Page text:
Friends of the Earth Scotland today launches a new film documenting some of the best examples of community owned and operated renewables from across Scotland. Friends of the Earth Scotland community power campaigner Anne Schiffer said “Community groups across Scotland are leading the way in moving from dirty fossil fuels to harnessing our vast renewable energy potential. This film shows how ordinary people have made this journey, celebrates local success stories and will hopefully inspire others to start their own project.” It has also launched a report: From remote island grids to urban solar co-ops
Meanwhile, Bibi van der Zee explores the growing community of energy groups to find out how they are changing the way we think about our energy system and our relationship with it.Carbon Co-op in Manchester,Green Prosperity in Hull and Repowering London are three examples of this community energy revolution.
Labour’s Caroline Flint has today declared “war on cold homes”, as she unveiled the opposition’s new strategy for improving the energy efficiency of five million homes over the next 10 years. Delivering her keynote speech to the Labour Party conference this morning, the Shadow Energy and Climate Change Secretary confirmed heavily trailed plans for a new five-point strategy designed to tackle fuel poverty and carbon emissions by saving energy in the home. The National Insulation Association said “believe that there is scope to go further, faster. Additional funding would enable the 6 million low income households to be treated more quickly and this could be forthcoming from the National Infrastructure Fund.”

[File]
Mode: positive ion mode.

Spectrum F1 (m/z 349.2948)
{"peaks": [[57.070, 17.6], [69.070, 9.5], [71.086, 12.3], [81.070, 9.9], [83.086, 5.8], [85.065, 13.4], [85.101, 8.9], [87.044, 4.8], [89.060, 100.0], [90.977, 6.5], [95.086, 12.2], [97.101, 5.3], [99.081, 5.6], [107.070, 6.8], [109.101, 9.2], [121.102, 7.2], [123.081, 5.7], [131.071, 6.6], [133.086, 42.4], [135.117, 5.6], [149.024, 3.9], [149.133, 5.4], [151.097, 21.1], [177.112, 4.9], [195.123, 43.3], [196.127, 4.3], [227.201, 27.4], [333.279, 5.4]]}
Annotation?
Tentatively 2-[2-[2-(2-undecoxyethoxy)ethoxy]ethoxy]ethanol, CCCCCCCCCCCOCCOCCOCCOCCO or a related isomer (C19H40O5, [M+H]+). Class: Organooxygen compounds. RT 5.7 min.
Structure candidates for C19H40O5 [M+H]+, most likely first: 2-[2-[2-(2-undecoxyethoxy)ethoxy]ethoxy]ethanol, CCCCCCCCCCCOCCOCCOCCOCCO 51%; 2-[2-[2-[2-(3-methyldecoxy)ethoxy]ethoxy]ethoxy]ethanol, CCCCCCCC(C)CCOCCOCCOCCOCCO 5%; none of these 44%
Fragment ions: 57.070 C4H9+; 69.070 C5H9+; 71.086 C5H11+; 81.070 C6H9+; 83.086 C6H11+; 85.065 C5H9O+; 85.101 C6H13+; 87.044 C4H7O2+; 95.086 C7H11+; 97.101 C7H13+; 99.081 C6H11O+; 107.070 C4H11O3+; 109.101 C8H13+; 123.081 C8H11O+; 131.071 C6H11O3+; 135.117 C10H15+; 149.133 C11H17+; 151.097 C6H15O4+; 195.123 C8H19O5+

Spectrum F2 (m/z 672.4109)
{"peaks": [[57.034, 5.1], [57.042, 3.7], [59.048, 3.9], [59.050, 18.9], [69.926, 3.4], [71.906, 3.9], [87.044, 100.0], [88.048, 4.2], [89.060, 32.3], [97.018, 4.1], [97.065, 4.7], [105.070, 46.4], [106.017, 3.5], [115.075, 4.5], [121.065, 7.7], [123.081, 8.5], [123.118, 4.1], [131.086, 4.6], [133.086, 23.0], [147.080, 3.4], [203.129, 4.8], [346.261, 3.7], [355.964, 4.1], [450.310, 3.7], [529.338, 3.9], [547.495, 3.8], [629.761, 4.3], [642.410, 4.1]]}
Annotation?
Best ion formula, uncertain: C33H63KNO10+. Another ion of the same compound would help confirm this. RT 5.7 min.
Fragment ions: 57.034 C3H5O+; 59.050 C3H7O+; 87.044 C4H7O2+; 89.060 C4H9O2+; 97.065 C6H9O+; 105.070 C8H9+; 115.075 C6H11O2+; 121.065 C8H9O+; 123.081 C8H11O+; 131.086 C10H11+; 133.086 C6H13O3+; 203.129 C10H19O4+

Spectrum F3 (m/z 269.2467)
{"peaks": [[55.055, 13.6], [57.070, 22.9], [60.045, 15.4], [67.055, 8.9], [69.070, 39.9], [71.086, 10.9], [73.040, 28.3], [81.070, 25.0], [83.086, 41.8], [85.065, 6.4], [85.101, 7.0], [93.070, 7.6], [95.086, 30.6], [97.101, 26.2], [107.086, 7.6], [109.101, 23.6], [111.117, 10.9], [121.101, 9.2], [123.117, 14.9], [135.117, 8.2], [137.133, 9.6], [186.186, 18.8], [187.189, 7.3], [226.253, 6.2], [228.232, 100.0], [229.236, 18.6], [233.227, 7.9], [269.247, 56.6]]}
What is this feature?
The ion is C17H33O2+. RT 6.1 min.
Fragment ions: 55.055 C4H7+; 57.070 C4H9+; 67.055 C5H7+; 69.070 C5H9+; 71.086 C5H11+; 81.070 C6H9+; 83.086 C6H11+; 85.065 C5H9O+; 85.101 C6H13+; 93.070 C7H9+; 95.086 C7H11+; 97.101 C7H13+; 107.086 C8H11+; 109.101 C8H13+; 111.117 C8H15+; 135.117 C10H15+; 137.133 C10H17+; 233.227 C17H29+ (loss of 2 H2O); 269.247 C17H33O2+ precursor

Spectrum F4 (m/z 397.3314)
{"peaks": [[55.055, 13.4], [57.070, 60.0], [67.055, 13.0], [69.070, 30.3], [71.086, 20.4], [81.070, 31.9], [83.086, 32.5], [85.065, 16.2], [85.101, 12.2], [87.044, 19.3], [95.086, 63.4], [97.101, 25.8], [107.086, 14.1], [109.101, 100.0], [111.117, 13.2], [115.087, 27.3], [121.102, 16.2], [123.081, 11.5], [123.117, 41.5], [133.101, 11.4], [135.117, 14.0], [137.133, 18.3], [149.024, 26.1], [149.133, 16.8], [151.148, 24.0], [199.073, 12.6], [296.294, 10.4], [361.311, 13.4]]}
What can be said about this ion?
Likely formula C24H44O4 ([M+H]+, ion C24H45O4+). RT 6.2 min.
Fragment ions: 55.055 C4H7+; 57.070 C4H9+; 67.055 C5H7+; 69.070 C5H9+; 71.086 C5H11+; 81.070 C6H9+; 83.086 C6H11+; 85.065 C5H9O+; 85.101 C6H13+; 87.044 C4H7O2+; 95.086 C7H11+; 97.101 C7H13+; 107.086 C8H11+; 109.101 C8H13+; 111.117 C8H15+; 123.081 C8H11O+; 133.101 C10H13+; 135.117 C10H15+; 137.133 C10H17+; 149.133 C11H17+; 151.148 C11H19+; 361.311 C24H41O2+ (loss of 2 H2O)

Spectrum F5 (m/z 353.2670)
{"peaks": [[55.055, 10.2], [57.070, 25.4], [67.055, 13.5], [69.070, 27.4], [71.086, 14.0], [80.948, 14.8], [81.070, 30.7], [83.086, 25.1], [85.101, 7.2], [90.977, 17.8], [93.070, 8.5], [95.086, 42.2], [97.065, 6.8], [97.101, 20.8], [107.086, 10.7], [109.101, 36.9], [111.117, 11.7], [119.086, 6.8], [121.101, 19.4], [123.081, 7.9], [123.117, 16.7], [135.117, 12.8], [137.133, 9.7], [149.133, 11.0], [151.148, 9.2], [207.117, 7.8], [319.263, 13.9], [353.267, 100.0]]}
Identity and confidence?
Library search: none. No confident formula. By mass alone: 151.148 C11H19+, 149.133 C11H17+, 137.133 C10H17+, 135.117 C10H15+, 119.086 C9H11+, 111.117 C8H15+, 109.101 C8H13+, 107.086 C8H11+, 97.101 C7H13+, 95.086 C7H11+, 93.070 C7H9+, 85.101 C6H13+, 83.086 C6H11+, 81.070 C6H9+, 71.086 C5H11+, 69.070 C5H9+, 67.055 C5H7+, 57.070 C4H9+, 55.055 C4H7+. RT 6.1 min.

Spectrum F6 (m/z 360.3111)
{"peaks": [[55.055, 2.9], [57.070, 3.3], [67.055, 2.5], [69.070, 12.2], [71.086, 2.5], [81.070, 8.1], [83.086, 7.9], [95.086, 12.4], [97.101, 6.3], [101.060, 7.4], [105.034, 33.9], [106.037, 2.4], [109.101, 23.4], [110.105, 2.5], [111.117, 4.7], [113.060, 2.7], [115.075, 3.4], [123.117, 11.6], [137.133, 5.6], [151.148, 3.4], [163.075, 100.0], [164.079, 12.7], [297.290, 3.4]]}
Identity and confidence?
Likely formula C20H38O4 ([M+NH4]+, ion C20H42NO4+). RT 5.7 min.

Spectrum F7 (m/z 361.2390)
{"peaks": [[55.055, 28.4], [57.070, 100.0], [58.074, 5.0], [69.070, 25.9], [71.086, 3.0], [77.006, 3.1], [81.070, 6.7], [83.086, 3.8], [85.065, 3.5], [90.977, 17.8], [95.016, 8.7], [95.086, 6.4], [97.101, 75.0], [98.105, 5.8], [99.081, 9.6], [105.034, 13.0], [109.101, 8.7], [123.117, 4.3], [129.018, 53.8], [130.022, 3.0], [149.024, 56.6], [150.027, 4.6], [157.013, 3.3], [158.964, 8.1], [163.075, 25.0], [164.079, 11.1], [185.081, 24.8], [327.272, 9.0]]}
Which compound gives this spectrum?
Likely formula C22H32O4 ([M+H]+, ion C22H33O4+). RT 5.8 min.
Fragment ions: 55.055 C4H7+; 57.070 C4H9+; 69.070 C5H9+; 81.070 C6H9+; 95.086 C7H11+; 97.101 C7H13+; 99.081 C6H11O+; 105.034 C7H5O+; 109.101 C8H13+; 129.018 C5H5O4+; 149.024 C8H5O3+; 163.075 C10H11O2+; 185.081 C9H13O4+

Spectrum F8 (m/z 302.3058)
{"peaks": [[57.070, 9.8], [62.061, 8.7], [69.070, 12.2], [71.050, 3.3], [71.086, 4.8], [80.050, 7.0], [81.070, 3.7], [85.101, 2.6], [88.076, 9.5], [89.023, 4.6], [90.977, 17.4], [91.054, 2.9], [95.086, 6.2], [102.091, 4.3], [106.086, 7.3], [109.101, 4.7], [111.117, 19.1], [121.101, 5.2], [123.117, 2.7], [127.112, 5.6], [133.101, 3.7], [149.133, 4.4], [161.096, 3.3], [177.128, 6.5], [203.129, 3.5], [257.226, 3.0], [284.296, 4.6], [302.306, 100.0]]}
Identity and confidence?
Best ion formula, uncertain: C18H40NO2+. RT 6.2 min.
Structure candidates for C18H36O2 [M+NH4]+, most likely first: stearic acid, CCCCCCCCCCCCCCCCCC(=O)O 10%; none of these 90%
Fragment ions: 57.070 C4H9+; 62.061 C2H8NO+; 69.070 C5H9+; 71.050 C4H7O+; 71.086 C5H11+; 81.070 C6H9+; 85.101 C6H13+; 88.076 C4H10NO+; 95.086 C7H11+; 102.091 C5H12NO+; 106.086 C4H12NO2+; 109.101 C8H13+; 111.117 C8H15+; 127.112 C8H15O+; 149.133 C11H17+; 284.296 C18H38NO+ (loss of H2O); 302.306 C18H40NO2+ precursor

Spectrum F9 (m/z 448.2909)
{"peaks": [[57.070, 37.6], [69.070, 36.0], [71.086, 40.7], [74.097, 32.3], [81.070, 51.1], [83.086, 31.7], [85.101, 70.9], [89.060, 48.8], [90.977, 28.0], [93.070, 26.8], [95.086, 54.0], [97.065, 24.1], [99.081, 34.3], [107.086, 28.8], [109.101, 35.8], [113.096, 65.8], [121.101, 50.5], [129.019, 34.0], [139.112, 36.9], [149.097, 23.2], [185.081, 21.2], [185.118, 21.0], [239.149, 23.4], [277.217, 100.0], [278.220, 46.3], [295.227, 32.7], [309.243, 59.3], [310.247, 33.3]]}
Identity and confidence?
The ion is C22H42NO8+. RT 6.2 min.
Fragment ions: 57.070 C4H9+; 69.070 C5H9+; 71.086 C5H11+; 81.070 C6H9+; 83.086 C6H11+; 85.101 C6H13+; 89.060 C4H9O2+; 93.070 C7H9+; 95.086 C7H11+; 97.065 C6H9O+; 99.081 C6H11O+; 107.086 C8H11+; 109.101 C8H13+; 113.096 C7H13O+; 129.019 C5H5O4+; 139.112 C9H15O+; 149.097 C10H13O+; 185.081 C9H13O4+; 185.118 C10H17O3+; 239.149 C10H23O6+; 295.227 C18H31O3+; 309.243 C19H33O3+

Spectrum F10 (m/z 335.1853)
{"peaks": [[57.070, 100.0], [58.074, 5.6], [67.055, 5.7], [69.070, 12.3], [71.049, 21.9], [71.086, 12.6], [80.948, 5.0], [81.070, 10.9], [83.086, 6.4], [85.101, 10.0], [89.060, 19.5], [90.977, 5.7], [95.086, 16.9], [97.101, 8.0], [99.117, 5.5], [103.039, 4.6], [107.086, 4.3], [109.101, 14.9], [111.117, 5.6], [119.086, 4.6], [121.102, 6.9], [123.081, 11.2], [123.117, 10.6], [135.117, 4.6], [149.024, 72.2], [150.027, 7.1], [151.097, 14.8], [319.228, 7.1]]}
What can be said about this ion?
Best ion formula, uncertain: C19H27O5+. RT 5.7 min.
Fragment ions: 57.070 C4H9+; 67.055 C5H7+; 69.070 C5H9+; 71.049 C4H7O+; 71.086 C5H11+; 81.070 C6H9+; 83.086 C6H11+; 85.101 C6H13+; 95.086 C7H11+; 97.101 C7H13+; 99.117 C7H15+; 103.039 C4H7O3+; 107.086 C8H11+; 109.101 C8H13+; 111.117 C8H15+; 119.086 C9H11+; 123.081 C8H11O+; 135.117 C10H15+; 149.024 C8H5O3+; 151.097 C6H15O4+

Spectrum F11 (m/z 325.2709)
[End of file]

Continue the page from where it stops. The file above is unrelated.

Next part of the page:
The City of Edinburgh Council is embarking on an energy retrofit programme for its buildings. It will become the first Council in Scotland to sign up to the RE:FIT programme. This award-winning energy retrofit scheme has been designed to help public sector organisations achieve substantial financial savings, improve the energy performance of their buildings and reduce their carbon footprint.
A solar-powered house in Leicestershire is performing better than expected, according to an interim report into the effectiveness of its energy system. The Solar House was built in Great Glen, Leicestershire, last year by a consortium led by Caplin Homes, and it is said to the UK’s first newbuild home to be fully powered by solar energy. It is said to use a unique combination of new and existing technologies to meet its full annual heating, hot water and lighting requirements. The project is intended to demonstrate that zero carbon house building is both practical and financially viable.
Passivhaus is known as the world’s leading energy efficiency standard for buildings. It drives building energy consumption down as much as 90%. This means paying very close attention to how a building is designed, detailed and constructed to ensure energy is used efficiently and not wasted. It means undertaking very detailed energy and performance modeling during the design process. This can all seem a bit complicated and geeky, so why not leave it to the geeks who love this kind of thing? And only Treehuggers are so into saving energy aren’t they? Actually, no. Here are three reasons why you should care about Passivhaus: Climate Change, EU legislation, and because you can make a difference.
The declining popularity of the traditional washing line is costing British families at least £120m a year, as tumble dryers are routinely used throughout warm summer months. More than half of all households who own a tumble dryer use it at least once a week during the summer, according to the Energy Saving Trust. The organisation, a charitable foundation which offers advice on cutting energy bills, said that a typical household could save £18 from their annual electricity bills “by line drying clothes instead of tumble drying” during June, July and August.